Friday, September 30, 2011

Wisdom Homily

Following is an unedited homily submitted to “Faith Catholic,” Michigan. It is based on these scripture readings used in the liturgy of the Catholic Church:
1)  Wisdom 7:22b-8:1
2)  Luke 17:20-25                         

            What is Wisdom?  We can try to describe Wisdom from observing people we know to be wise.  People who make decisions that require deep discernment are said to be wise; people with good judgment or learning are also said to be wise.  In today's scripture from the Book of Wisdom, we are given an inspired teaching about Wisdom – not Wisdom as a "thing," but Wisdom as Divinity itself.  We ask not "what" is Wisdom but "who" is Wisdom.  The scripture answers us.

The section from the Book of Wisdom in this text is a very important revelation in view of our understanding of the world, the universe and all living beings.  Wisdom is a spirit who pervades all things and penetrates all that exists.  Wisdom is a reflection of God and image of God's goodness.  Wisdom is one with God and is identified with God.  The spirit of Wisdom is a godly spirit and exists in everything that God created through Wisdom. 

What this is saying is very humbling for us.  The divine life of God, from the first moment of creation, has been infused into all life.  Whether we consider the life of the universe, the vast cosmos, our planet, plant life, animal and human life, we have to accept the reality that the spirit of Wisdom and the life of God are in everything and everyone.  Pope Benedict XVI, in his Easter vigil homily, earlier this year (2011), reminded us of the Creed, "We believe in God…Creator of heaven and earth."  "If we omit the beginning of the Credo, the whole history of salvation becomes too limited and too small.  The church brings us into contact with God and thus with the source of all things.  Therefore we relate to God as creator and so we have a responsibility for creation.  Our responsibility extends as far as creation because it comes from the Creator."  As scripture says, "Wisdom penetrates and pervades all things…"  We need to open our eyes to see the living presence of Wisdom, of God, in everything.

The Gospel confirms that we need new eyes to be able to see God's presence, God's kingdom all around us.  "No one is going to announce, Look, here is the [Kingdom] or there it is.  For behold, the Kingdom of God is among you."  We are cautioned again:  "Do not go off, do not run in pursuit" – The Kingdom of God is in our midst.  May God's Divine Wisdom fill us, opening our eyes and hearts to perceive the living Wisdom God in our midst.  May God give us the conviction to take responsibility and care for the life of all that God has created.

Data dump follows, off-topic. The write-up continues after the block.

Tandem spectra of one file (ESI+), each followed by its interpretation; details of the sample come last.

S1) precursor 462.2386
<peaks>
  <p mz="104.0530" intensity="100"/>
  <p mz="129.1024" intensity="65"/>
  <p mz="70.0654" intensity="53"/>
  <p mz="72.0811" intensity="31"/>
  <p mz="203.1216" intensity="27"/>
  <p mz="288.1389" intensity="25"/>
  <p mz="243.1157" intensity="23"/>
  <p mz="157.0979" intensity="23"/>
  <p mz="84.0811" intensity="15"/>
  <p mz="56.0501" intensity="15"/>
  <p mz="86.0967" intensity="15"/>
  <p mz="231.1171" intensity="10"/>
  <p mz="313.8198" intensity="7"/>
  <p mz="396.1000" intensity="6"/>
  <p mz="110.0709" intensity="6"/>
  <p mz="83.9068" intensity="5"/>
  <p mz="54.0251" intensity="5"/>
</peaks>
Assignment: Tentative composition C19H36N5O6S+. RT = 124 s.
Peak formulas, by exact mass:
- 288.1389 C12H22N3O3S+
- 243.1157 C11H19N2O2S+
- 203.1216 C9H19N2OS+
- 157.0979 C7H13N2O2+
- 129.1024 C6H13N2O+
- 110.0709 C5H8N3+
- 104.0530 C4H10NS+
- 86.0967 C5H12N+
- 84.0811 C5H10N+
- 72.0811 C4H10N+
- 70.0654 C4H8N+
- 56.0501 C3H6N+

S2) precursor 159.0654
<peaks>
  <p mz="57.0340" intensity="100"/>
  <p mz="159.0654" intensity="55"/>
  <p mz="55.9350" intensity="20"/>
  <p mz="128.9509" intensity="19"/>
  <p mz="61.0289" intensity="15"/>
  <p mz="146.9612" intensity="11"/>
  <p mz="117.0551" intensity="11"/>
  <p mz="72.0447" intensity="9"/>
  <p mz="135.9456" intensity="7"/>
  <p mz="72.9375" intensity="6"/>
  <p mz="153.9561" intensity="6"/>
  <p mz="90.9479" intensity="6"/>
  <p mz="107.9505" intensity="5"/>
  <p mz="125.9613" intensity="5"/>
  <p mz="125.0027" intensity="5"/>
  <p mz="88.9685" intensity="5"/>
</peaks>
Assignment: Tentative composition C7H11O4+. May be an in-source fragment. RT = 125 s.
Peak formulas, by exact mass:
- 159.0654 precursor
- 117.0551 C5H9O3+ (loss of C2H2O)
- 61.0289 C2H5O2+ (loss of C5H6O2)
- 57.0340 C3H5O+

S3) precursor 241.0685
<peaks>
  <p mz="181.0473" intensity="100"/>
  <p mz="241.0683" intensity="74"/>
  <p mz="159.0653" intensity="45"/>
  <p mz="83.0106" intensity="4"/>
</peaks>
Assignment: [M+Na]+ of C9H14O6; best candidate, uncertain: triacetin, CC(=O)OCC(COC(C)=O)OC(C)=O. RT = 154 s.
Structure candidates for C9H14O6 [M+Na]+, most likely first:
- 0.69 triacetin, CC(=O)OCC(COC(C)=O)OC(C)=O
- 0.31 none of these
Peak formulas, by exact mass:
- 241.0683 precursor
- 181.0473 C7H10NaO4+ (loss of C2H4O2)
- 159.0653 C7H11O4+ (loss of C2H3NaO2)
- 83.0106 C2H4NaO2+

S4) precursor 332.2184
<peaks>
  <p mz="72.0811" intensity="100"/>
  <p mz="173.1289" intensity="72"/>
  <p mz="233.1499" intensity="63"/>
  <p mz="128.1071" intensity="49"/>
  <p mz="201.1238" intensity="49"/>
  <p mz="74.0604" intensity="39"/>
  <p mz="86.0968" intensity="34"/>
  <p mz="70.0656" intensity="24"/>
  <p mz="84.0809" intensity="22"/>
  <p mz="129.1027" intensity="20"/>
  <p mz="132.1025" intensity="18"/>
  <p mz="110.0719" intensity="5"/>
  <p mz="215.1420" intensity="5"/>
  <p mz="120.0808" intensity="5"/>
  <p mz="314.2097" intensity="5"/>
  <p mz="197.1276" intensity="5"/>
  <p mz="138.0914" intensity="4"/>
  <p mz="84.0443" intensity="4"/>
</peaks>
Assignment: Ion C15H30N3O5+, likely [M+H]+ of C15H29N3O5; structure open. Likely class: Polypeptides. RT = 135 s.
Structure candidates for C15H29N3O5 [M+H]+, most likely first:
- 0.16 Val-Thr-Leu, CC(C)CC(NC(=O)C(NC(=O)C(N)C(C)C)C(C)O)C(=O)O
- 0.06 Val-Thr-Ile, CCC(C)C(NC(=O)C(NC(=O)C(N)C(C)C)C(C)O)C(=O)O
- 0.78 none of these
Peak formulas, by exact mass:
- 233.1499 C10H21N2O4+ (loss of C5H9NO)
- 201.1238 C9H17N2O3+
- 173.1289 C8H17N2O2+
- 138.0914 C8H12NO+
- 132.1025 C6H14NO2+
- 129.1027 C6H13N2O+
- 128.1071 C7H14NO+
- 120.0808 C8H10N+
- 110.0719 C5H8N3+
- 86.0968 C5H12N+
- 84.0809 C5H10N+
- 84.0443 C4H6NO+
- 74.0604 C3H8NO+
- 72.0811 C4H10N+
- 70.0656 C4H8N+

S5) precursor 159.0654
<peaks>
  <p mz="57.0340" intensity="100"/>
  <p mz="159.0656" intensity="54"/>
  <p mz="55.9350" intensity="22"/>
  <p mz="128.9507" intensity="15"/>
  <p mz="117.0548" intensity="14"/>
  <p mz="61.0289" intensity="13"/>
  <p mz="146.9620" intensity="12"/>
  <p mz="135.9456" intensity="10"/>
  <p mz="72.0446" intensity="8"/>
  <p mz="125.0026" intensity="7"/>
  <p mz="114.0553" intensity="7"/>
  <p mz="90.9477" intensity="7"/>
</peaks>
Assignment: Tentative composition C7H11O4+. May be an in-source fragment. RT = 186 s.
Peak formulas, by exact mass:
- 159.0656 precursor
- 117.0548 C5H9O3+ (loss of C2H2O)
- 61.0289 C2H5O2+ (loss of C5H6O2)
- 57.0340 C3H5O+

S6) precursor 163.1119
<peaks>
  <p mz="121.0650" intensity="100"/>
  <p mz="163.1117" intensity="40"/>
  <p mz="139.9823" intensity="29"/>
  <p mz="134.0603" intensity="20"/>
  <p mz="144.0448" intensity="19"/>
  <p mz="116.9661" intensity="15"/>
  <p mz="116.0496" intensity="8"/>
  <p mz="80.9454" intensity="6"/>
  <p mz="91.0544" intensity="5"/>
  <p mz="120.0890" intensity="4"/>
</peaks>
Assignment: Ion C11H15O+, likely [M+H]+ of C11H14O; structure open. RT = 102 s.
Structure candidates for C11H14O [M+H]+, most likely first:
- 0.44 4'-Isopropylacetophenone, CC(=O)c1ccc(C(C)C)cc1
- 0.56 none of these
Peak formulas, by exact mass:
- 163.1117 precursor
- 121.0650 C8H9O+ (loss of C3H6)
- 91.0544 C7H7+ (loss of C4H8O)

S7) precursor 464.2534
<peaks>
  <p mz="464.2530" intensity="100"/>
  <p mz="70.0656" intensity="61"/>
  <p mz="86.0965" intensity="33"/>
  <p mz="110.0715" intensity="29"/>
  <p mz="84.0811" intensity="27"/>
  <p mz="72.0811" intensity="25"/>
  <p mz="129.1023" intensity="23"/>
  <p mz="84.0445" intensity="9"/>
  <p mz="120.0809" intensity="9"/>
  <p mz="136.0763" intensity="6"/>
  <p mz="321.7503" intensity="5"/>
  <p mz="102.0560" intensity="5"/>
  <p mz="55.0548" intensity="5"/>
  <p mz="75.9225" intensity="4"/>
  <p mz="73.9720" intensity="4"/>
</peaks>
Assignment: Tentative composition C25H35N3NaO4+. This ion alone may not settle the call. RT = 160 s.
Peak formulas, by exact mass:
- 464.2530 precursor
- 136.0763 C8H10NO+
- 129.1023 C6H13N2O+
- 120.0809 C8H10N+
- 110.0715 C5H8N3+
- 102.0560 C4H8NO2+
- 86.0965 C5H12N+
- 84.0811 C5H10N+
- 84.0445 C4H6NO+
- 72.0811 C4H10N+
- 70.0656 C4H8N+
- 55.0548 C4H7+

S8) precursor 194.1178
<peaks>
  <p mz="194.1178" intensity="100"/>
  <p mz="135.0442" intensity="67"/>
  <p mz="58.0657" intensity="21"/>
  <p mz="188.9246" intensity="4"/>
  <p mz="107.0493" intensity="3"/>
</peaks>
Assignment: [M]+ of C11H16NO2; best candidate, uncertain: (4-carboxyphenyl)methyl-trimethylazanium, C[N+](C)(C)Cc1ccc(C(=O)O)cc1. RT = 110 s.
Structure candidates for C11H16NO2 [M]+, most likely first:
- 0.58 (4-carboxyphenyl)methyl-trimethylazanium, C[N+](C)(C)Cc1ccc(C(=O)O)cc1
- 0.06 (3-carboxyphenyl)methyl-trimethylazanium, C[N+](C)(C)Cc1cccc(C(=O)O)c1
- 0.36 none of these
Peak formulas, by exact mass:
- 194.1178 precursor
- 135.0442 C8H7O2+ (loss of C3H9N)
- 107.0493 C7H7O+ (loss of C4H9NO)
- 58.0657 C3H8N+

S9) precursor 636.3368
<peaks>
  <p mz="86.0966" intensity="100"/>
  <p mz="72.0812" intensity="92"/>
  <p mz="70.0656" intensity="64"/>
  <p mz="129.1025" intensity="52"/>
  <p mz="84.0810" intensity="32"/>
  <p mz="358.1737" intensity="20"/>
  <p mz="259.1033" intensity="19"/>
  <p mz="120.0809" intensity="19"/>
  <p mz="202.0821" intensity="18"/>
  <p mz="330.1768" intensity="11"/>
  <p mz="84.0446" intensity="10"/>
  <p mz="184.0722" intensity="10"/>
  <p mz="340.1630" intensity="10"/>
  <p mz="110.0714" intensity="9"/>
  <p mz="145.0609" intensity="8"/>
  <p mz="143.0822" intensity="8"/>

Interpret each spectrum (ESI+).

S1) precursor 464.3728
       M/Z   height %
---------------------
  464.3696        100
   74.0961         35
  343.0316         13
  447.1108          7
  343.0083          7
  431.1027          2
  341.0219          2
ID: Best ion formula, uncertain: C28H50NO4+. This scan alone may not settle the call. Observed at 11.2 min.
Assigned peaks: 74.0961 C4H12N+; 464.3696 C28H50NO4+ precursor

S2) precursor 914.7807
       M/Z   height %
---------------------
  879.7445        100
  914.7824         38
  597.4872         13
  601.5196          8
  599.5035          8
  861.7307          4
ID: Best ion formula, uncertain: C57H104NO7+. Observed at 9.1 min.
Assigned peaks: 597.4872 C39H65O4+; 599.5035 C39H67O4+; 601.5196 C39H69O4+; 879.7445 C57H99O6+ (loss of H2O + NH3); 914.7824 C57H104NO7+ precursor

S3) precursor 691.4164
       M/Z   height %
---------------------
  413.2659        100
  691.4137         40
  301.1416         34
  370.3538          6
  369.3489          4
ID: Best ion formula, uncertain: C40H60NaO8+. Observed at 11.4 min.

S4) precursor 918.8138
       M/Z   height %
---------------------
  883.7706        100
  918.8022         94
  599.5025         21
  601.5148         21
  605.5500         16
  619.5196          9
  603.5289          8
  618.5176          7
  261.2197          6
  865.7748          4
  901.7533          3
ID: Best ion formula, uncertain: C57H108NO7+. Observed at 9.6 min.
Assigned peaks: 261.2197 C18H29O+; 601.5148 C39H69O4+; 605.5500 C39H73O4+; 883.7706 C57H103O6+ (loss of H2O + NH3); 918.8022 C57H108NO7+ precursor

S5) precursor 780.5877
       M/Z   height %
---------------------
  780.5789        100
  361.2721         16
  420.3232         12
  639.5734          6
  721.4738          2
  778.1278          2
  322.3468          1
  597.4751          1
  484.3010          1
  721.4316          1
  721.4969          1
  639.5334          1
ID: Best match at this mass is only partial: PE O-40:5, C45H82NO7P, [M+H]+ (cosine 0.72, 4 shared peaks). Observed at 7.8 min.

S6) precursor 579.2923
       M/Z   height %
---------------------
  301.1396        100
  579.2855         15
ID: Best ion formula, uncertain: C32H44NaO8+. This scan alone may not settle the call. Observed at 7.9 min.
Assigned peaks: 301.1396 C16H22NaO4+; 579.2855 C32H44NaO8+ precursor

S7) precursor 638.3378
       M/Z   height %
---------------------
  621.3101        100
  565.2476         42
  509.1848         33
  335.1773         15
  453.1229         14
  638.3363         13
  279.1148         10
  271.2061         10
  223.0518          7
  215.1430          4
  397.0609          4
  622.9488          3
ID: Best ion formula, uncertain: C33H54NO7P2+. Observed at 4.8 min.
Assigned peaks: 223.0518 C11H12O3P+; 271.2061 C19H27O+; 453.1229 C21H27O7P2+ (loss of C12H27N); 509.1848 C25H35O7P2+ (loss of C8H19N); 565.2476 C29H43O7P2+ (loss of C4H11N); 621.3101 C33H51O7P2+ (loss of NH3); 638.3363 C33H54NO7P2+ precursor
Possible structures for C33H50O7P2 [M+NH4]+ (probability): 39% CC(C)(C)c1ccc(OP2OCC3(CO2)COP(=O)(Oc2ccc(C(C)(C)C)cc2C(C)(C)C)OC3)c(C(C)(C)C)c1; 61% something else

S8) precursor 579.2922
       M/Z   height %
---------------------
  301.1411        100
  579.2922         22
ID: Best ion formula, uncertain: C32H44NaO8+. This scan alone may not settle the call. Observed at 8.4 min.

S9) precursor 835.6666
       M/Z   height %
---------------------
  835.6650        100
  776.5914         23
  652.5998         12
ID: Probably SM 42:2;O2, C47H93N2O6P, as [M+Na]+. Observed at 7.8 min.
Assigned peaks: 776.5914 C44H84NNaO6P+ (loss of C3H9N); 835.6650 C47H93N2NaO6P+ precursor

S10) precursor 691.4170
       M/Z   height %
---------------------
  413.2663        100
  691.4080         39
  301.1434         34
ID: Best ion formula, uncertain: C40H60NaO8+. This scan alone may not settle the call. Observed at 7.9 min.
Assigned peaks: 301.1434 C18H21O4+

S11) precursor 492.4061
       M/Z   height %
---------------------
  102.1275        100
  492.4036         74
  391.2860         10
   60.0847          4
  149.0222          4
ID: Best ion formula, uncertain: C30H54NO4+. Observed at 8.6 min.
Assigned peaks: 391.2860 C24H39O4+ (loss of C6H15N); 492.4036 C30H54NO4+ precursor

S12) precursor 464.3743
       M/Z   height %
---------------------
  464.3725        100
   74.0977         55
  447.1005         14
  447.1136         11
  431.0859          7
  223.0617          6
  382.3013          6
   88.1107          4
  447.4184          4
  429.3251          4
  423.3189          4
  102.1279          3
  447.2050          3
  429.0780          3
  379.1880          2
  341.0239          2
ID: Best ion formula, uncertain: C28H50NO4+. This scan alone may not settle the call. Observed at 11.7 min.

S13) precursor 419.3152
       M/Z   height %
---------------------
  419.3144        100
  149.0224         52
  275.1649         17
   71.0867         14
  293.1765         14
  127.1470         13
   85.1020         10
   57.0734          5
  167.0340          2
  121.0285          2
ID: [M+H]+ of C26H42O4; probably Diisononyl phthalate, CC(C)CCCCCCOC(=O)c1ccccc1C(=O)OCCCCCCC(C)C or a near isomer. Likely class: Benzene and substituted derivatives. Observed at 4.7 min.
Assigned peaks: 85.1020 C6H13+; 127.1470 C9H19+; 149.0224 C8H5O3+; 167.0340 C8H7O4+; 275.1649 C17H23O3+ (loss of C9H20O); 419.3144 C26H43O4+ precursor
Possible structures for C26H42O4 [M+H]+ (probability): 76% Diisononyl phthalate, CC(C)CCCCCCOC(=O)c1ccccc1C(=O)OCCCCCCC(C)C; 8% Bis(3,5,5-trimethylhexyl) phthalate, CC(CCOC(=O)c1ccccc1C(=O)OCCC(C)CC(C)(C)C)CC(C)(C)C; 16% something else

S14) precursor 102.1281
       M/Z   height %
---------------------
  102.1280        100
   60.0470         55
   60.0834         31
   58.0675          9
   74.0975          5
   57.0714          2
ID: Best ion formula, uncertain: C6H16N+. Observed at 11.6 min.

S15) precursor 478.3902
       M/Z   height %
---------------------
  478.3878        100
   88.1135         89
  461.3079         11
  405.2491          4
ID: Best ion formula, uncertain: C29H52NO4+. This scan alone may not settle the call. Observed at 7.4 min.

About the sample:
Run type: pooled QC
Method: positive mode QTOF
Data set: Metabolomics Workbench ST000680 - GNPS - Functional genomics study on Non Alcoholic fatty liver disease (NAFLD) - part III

Rosemarie Greco, DW

Tuesday, September 27, 2011

David Darling performs at Wisdom House

Grammy Award winner David Darling performs a cello improvisation at the 9-11 Observance at Wisdom House. Visit

Sunday, September 25, 2011

Jewish Fall Holy Days

We Jews are in the early weeks of our fall holy day period. There are three parts to this season that are of spiritual interest: Selichot, Yamim Noraim, and Sukkot.

The month of Elul is the final month of the Jewish liturgical calendar, and is devoted to the practice of seeking forgiveness. While Jews do teach about the importance of forgiving others, our primary focus is on asking others to forgive us.

When we ask forgiveness we humble ourselves, and when we humble ourselves over the hurts we have caused others, we are more willing to forgive the hurts others have caused us. Throughout the month of Elul and even more intensely during the Yamim Noraim (Days of Awe from Rosh haShanah to Yom Kippur) we approach those family members, friends, co-workers, neighbors, and others in our community with whom we interact and say, “If I have hurt you in any way knowingly or unknowingly, advertantly or inadvertently, I ask your forgiveness.”

What if the other person refuses to forgive us? We must ask again. How many times must we ask? While Jesus said we must ask 490 times (7 x 70, Matthew 18:22), our rabbis capped it at three. If after sincerely asking forgiveness three times the other still refuses, God will forgive you, and the matter, at least as far as you are concerned is settled.

Rosh haShanah, the first of the Days of Awe, is the anniversary of creation, and our time to honor God, the Source of Creation. (This year Rosh haShanah begins at sundown on September 28th) For me God is the Source and Substance of all reality, and Rosh haShanah is the time when I remember that all life is a unique yet temporary manifestation of God the way each ray of sunlight is a unique and temporary manifestation of the sun. I use Rosh haShanah as a time to realign my life with creation so that my living is in service to all life.